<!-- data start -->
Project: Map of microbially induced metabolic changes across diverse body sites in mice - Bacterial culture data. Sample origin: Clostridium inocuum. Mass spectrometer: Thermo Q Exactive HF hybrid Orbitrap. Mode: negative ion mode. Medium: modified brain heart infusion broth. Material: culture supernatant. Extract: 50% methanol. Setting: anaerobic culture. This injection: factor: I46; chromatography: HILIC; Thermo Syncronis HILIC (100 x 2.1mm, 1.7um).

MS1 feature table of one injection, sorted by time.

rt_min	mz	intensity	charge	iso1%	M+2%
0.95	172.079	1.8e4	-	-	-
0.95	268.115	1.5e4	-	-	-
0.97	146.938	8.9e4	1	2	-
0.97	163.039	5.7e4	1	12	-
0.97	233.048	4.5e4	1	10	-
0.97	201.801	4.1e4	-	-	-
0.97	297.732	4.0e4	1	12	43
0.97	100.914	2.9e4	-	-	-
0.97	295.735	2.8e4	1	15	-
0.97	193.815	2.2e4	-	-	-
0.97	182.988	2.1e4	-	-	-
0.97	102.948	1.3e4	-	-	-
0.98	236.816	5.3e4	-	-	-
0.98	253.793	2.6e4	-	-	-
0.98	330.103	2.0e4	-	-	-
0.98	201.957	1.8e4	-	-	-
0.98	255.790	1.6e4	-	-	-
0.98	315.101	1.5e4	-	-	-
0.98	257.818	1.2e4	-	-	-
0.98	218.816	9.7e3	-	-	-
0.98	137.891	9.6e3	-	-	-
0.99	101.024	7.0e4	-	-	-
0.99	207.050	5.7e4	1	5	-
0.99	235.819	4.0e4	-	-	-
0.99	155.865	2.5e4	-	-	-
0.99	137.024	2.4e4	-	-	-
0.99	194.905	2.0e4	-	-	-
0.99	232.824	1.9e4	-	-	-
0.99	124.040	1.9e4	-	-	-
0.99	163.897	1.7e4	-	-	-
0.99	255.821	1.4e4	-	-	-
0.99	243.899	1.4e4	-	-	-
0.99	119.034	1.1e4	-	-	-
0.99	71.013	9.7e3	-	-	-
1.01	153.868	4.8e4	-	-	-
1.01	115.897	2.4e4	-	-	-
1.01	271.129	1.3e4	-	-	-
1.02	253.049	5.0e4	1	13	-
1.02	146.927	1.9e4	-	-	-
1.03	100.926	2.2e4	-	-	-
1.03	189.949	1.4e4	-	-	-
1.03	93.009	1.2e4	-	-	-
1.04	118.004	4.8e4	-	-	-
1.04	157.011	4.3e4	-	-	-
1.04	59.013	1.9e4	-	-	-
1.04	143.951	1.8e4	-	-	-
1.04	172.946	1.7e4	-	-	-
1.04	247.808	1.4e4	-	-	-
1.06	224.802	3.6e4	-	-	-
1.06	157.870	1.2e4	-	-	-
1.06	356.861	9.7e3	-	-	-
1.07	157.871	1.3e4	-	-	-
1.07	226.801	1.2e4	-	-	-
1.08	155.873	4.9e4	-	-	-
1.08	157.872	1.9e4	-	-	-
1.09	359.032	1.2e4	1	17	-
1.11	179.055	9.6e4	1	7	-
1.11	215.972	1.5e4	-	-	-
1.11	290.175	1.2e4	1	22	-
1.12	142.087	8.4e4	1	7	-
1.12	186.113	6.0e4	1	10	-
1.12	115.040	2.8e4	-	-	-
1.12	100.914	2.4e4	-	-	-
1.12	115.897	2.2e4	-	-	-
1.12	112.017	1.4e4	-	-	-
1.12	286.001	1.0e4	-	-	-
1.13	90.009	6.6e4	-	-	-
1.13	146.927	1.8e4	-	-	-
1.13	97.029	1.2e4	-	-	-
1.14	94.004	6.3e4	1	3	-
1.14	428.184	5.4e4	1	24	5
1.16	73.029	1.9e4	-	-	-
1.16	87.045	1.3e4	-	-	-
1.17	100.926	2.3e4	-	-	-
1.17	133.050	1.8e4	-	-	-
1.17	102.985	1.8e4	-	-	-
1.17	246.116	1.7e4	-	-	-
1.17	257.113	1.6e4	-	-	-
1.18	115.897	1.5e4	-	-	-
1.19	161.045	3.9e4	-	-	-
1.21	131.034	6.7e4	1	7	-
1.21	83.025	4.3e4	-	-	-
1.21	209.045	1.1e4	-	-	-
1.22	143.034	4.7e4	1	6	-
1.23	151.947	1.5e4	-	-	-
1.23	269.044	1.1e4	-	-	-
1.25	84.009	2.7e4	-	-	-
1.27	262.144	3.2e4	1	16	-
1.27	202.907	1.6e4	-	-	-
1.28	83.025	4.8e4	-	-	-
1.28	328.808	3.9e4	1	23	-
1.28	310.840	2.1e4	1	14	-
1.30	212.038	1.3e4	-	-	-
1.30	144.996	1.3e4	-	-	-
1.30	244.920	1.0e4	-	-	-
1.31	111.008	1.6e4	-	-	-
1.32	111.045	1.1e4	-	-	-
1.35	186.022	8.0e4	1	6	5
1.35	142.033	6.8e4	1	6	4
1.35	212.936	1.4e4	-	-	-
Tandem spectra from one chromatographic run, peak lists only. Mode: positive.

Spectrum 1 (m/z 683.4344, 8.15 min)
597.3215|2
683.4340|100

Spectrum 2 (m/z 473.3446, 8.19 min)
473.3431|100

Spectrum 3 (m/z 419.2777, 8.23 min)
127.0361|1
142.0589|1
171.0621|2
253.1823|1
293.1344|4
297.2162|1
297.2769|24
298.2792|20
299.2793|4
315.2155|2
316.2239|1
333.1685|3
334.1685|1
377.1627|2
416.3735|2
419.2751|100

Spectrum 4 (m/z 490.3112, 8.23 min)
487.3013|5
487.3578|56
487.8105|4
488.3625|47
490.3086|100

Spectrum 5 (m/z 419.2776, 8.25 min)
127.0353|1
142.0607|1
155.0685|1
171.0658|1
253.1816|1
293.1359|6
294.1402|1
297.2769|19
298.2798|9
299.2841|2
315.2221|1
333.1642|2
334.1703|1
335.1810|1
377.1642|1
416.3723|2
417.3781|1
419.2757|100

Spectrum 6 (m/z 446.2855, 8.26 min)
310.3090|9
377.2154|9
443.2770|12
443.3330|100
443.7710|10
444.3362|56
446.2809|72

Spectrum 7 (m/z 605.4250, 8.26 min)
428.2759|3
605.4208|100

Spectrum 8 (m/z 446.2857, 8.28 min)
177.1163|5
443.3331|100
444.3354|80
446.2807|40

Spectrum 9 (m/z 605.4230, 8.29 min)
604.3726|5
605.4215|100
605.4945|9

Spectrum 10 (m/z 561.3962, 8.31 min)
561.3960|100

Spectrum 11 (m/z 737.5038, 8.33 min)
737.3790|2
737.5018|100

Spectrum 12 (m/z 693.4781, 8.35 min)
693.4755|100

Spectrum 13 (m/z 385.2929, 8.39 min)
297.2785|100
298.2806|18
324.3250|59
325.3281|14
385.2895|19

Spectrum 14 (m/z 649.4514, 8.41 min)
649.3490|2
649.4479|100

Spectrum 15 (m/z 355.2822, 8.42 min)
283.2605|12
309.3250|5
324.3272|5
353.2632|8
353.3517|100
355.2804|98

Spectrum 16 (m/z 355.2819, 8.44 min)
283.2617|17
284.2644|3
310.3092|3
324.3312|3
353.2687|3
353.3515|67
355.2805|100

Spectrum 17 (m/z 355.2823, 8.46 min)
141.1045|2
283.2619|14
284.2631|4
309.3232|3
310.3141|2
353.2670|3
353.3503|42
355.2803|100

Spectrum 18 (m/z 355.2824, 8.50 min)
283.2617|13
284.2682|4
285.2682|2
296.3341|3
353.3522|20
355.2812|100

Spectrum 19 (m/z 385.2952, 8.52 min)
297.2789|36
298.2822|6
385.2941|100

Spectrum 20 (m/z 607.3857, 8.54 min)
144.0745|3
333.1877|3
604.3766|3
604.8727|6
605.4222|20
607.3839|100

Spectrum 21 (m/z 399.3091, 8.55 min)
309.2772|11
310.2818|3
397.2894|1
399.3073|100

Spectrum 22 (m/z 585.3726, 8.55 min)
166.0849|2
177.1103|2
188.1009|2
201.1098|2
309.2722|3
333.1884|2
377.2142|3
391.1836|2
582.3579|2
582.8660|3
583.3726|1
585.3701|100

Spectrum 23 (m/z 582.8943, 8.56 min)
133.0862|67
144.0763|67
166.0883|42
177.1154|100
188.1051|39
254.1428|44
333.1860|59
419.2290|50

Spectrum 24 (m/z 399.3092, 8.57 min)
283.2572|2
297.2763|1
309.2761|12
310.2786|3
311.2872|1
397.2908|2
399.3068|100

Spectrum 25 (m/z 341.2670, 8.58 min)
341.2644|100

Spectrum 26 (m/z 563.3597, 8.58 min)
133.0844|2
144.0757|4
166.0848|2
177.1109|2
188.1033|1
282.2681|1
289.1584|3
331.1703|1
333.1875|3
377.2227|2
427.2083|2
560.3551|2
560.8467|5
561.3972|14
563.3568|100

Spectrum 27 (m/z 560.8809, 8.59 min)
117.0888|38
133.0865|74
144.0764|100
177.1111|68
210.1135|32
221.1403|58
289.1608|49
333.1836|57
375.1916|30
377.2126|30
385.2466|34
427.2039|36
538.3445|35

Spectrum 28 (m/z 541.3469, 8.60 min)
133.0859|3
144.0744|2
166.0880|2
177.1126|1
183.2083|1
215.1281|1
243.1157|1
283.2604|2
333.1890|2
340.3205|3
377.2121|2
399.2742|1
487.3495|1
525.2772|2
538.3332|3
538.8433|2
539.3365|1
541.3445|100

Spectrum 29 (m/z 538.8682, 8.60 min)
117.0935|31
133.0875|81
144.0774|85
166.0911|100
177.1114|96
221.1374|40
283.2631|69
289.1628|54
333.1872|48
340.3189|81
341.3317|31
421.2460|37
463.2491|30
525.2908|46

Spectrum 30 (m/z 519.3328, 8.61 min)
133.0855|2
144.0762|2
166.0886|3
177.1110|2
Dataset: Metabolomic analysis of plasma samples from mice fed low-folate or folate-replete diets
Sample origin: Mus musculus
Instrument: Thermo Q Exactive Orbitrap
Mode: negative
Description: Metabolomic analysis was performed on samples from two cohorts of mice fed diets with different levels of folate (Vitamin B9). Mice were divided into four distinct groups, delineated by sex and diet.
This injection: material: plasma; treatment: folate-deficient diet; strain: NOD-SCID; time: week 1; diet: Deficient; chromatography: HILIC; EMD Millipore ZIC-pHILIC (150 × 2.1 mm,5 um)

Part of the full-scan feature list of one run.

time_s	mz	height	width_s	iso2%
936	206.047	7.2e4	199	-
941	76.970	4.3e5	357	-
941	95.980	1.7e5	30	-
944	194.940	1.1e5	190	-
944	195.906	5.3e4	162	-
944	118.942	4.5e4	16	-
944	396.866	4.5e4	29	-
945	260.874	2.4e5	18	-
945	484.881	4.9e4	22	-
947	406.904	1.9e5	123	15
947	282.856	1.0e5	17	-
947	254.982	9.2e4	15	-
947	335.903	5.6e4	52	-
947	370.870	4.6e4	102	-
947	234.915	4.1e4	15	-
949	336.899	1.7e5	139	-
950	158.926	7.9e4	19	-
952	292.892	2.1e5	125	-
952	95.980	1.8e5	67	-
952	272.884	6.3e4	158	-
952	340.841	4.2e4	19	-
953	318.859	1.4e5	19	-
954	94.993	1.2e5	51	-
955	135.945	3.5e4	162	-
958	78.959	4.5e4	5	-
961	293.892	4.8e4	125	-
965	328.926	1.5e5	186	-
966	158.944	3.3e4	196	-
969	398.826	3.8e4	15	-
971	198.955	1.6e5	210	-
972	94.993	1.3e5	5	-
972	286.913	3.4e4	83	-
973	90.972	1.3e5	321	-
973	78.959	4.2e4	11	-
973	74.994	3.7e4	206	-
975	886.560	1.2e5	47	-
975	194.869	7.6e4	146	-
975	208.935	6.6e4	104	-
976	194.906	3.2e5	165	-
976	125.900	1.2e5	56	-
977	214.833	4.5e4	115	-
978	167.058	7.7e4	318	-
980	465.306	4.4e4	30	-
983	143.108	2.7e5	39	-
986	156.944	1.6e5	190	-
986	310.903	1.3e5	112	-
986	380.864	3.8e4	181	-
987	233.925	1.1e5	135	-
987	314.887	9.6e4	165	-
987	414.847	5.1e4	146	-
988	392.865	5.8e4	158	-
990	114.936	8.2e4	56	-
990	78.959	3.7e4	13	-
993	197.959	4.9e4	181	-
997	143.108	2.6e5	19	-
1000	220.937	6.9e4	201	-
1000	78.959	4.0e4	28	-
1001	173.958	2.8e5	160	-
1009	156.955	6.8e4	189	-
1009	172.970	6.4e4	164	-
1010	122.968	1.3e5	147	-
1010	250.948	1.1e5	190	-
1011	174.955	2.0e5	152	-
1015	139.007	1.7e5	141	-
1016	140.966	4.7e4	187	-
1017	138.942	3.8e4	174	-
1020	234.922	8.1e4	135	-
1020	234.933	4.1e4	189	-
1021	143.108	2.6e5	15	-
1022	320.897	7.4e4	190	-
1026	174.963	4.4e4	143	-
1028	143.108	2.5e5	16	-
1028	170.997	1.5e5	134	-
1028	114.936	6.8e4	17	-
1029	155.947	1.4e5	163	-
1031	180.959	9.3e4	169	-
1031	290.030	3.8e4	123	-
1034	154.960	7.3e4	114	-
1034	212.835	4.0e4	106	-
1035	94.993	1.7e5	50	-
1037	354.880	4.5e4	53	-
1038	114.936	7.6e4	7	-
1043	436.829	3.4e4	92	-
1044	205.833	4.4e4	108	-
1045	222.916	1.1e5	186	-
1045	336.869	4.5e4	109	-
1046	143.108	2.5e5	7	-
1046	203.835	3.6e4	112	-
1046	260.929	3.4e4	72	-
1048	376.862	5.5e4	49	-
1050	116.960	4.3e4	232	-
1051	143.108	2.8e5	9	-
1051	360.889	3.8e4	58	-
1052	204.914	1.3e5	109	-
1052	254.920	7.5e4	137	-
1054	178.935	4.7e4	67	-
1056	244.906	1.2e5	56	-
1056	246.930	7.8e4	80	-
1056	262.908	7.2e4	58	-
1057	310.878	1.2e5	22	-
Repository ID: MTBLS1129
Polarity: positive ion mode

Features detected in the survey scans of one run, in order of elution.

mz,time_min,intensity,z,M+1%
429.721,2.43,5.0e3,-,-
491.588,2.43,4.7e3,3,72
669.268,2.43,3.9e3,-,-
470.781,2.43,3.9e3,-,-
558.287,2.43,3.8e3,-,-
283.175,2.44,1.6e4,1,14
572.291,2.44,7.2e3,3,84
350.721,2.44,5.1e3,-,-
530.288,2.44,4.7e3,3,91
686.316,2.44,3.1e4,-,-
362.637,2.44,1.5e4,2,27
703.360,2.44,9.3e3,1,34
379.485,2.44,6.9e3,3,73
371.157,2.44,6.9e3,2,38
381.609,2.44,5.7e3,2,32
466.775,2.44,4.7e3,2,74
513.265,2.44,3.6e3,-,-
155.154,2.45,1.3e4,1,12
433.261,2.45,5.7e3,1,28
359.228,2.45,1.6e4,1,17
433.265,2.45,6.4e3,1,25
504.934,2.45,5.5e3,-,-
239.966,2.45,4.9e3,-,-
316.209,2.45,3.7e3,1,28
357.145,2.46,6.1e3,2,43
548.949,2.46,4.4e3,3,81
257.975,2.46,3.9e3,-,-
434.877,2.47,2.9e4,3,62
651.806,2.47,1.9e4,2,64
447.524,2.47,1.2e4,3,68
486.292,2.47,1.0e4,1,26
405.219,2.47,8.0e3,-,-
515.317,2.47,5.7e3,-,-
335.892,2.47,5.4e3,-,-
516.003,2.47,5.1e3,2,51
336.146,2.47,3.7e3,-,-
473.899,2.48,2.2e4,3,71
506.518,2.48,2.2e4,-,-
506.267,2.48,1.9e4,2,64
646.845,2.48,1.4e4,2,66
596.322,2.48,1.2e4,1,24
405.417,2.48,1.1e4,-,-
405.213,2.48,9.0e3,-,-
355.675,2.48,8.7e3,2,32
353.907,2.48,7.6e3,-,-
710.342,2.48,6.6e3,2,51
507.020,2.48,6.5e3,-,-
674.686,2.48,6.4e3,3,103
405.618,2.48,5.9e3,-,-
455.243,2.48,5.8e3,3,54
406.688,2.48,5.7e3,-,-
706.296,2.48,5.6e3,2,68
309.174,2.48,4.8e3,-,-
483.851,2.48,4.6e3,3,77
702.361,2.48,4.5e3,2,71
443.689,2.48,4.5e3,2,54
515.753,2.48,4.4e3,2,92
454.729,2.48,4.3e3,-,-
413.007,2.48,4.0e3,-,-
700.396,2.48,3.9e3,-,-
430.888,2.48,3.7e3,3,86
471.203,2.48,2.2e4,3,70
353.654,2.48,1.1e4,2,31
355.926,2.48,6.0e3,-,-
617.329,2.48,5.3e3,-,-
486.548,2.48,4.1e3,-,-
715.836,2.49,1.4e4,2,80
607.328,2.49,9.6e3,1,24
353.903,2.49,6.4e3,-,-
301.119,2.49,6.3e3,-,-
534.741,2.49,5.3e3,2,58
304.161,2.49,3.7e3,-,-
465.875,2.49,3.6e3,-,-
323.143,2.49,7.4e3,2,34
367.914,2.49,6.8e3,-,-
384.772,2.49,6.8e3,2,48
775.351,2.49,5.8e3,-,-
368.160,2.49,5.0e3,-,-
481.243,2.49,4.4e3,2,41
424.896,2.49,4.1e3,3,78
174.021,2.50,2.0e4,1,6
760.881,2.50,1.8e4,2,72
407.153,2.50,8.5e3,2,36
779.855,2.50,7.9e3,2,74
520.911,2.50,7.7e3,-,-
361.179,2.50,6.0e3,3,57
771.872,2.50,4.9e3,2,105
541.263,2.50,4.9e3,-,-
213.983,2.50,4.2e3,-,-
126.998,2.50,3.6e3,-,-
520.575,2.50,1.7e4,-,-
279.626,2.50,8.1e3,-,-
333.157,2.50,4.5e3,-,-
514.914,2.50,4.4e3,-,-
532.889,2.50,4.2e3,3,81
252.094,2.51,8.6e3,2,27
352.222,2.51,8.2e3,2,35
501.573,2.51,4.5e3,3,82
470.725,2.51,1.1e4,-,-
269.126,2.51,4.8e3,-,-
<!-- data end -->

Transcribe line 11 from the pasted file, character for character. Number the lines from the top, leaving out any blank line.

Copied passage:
0.97	100.914	2.9e4	-	-	-